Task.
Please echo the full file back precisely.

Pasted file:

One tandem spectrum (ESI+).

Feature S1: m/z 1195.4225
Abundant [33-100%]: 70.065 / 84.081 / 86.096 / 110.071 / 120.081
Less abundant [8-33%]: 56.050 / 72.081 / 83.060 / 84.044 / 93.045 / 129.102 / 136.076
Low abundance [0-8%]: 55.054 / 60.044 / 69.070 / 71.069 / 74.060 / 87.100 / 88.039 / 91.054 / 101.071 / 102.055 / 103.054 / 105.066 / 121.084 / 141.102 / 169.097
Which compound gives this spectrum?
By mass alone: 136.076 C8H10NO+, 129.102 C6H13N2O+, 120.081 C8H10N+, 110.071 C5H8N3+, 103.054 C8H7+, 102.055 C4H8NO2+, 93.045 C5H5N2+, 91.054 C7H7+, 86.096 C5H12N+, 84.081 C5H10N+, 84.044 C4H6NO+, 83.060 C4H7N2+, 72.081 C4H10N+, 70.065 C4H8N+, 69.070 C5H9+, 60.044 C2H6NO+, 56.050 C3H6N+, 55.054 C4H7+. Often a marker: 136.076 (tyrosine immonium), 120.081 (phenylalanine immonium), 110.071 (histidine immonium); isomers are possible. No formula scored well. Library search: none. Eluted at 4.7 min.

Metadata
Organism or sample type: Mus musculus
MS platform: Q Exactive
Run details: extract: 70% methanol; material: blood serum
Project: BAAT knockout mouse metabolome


One tandem spectrum (ESI+).

Feature S1: m/z 1195.4225
Abundant [33-100%]: 70.065 / 84.081 / 86.096 / 110.071 / 120.081
Less abundant [8-33%]: 56.050 / 72.081 / 83.060 / 84.044 / 93.045 / 129.102 / 136.076
Low abundance [0-8%]: 55.054 / 60.044 / 69.070 / 71.069 / 74.060 / 87.100 / 88.039 / 91.054 / 101.071 / 102.055 / 103.054 / 105.066 / 121.084 / 141.102 / 169.097
Which compound gives this spectrum?
By mass alone: 136.076 C8H10NO+, 129.102 C6H13N2O+, 120.081 C8H10N+, 110.071 C5H8N3+, 103.054 C8H7+, 102.055 C4H8NO2+, 93.045 C5H5N2+, 91.054 C7H7+, 86.096 C5H12N+, 84.081 C5H10N+, 84.044 C4H6NO+, 83.060 C4H7N2+, 72.081 C4H10N+, 70.065 C4H8N+, 69.070 C5H9+, 60.044 C2H6NO+, 56.050 C3H6N+, 55.054 C4H7+. Often a marker: 136.076 (tyrosine immonium), 120.081 (phenylalanine immonium), 110.071 (histidine immonium); isomers are possible. No formula scored well. Library search: none. Eluted at 4.7 min.

Metadata
Organism or sample type: Mus musculus
MS platform: Q Exactive
Run details: extract: 70% methanol; material: blood serum
Project: BAAT knockout mouse metabolome